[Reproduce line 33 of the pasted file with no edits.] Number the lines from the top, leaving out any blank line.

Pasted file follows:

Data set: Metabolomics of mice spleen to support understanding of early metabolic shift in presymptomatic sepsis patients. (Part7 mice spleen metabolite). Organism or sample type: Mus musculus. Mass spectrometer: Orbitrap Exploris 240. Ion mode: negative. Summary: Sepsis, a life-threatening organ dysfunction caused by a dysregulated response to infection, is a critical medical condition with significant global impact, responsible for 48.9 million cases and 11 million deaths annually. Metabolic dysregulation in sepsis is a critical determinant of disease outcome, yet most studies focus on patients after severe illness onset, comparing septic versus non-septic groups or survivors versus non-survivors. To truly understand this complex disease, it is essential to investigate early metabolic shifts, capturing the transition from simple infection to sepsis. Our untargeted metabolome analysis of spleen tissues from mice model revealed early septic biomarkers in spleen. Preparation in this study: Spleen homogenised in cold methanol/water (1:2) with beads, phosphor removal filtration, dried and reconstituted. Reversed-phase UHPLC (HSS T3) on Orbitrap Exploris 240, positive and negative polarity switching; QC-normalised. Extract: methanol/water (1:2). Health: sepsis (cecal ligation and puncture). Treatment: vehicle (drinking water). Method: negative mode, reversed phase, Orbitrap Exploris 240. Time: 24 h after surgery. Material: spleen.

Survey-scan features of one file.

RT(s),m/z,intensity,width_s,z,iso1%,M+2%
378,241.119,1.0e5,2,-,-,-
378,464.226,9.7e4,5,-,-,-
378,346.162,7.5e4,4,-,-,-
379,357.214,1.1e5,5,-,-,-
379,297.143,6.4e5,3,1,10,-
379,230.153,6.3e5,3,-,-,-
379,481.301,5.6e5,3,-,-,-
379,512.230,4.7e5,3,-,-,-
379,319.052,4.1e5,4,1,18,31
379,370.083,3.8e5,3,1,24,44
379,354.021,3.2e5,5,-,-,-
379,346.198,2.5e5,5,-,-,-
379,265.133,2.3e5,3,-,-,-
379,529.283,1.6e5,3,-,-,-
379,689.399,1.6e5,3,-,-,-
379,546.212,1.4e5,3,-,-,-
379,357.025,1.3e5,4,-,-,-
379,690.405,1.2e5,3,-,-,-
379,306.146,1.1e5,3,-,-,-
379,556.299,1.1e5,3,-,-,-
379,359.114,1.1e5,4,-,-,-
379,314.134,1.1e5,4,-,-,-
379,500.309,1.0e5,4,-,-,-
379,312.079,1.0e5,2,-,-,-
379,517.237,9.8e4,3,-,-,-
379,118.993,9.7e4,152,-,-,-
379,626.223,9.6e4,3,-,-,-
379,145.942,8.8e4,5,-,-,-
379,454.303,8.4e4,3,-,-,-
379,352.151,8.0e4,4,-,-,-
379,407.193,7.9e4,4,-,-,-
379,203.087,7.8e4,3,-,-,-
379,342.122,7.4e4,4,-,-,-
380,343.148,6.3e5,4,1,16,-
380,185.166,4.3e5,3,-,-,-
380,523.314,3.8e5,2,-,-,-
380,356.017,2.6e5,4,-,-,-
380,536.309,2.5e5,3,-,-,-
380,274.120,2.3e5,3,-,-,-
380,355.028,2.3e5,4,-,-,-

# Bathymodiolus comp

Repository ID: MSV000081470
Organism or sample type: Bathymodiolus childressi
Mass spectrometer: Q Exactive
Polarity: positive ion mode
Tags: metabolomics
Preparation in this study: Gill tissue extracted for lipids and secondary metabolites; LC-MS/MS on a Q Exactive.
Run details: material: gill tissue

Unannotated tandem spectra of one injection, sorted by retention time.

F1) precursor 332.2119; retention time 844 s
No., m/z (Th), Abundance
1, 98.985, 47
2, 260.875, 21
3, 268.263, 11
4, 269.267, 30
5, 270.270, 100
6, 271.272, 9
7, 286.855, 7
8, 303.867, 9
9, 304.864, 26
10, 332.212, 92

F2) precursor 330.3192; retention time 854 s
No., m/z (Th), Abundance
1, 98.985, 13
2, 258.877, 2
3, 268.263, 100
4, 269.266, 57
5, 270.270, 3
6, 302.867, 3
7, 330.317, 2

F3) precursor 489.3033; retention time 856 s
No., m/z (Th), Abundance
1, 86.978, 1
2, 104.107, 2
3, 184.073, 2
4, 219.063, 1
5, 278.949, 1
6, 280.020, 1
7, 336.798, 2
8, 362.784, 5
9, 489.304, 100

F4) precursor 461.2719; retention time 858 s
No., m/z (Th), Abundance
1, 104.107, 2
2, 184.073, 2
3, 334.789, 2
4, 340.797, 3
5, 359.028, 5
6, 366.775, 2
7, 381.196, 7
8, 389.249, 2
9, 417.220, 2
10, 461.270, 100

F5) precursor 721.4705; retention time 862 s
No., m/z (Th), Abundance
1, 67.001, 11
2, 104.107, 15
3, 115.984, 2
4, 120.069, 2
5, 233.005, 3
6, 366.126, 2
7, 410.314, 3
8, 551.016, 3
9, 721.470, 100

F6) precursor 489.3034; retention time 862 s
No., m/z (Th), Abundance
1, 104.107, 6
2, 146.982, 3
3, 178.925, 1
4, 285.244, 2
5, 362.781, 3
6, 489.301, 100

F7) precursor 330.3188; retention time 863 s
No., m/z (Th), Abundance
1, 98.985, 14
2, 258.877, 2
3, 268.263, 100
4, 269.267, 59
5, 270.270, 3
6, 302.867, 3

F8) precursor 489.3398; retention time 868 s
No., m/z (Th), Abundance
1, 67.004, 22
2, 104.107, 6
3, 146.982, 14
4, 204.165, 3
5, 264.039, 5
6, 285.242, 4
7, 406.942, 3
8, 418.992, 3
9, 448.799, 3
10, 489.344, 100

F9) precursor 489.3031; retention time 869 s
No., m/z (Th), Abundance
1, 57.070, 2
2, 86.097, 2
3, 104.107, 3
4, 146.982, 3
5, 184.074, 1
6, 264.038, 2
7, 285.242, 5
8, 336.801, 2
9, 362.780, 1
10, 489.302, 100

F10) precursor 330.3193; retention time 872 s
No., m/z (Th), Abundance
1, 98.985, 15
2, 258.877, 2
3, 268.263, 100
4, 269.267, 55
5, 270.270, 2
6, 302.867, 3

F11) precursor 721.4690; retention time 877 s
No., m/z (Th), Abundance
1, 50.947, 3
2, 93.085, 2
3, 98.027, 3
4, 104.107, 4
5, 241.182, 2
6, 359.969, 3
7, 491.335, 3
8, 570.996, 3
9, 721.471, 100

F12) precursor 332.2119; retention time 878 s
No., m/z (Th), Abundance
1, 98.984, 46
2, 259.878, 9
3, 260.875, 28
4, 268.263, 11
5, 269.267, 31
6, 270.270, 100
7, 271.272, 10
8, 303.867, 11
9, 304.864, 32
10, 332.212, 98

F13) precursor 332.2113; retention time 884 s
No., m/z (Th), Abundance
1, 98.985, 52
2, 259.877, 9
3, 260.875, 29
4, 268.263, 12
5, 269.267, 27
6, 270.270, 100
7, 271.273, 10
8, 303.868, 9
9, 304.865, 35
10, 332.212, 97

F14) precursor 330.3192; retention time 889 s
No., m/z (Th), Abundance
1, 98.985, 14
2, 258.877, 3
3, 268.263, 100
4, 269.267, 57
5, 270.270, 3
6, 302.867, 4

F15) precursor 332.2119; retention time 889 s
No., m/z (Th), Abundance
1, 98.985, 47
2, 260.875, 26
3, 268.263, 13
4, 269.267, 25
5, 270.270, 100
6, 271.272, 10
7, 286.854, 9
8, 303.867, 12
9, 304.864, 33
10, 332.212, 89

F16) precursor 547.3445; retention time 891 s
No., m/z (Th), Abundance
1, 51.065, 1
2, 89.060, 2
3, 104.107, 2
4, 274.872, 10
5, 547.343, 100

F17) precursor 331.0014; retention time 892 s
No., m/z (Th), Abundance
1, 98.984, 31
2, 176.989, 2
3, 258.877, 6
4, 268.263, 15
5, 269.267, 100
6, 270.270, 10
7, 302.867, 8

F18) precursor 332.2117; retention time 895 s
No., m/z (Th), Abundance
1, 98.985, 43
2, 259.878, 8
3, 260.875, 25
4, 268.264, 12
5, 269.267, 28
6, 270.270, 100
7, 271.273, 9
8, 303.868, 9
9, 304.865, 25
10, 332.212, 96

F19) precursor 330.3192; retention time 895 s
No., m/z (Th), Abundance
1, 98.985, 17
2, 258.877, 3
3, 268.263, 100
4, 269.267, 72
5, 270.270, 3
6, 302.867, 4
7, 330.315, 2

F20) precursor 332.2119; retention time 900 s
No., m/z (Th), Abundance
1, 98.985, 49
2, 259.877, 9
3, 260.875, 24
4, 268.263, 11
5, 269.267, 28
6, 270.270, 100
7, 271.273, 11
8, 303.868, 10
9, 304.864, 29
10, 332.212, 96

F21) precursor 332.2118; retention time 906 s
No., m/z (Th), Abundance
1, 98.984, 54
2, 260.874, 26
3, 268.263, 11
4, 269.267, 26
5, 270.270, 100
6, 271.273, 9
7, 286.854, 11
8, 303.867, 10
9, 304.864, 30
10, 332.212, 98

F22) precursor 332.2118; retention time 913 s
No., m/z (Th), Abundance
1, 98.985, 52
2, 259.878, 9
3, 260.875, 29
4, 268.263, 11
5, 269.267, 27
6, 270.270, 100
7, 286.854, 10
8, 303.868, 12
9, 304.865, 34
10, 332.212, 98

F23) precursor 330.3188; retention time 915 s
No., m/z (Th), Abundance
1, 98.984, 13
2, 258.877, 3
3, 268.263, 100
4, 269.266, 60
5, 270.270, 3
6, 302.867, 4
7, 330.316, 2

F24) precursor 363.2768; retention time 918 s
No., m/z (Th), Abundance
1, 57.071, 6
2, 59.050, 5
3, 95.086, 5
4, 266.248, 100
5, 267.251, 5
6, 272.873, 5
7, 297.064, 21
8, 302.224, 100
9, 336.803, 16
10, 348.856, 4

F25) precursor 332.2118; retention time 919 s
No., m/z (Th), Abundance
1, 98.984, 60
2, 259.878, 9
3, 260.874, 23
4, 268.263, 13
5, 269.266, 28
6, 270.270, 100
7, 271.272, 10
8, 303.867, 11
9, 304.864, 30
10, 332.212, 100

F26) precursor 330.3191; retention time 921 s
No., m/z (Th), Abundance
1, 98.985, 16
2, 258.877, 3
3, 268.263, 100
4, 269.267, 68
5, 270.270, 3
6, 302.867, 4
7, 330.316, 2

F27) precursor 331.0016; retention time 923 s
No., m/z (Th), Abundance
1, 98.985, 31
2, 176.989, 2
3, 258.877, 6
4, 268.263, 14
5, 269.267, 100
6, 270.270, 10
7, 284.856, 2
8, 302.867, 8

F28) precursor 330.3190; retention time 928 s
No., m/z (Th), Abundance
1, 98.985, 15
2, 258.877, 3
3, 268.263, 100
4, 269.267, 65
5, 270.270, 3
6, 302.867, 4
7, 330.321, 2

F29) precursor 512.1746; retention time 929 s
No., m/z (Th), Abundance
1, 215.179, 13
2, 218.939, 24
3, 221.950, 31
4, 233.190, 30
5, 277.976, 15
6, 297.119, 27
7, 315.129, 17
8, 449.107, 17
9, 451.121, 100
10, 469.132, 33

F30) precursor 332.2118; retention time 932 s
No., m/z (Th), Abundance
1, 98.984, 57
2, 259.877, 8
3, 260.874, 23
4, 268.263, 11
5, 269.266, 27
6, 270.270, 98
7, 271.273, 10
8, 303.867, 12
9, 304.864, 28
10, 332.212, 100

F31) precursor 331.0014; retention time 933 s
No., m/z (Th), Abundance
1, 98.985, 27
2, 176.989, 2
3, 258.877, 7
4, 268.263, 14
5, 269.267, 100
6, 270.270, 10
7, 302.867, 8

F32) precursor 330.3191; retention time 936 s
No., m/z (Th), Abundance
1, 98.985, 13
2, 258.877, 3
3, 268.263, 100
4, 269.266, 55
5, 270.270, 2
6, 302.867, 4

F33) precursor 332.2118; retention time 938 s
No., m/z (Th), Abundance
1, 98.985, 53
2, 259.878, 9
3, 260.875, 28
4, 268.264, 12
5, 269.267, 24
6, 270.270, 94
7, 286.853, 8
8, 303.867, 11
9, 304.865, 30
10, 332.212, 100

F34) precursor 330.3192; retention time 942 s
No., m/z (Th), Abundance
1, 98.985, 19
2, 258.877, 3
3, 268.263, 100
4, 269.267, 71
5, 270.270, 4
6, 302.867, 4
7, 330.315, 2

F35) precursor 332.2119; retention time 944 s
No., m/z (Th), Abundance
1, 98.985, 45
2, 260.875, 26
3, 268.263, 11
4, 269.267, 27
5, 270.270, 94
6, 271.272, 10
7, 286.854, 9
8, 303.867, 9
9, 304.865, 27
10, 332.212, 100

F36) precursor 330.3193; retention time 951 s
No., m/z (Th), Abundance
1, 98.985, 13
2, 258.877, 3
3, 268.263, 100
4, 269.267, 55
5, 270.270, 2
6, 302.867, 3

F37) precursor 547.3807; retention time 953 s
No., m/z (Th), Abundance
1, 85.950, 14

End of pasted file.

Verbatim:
379,352.151,8.0e4,4,-,-,-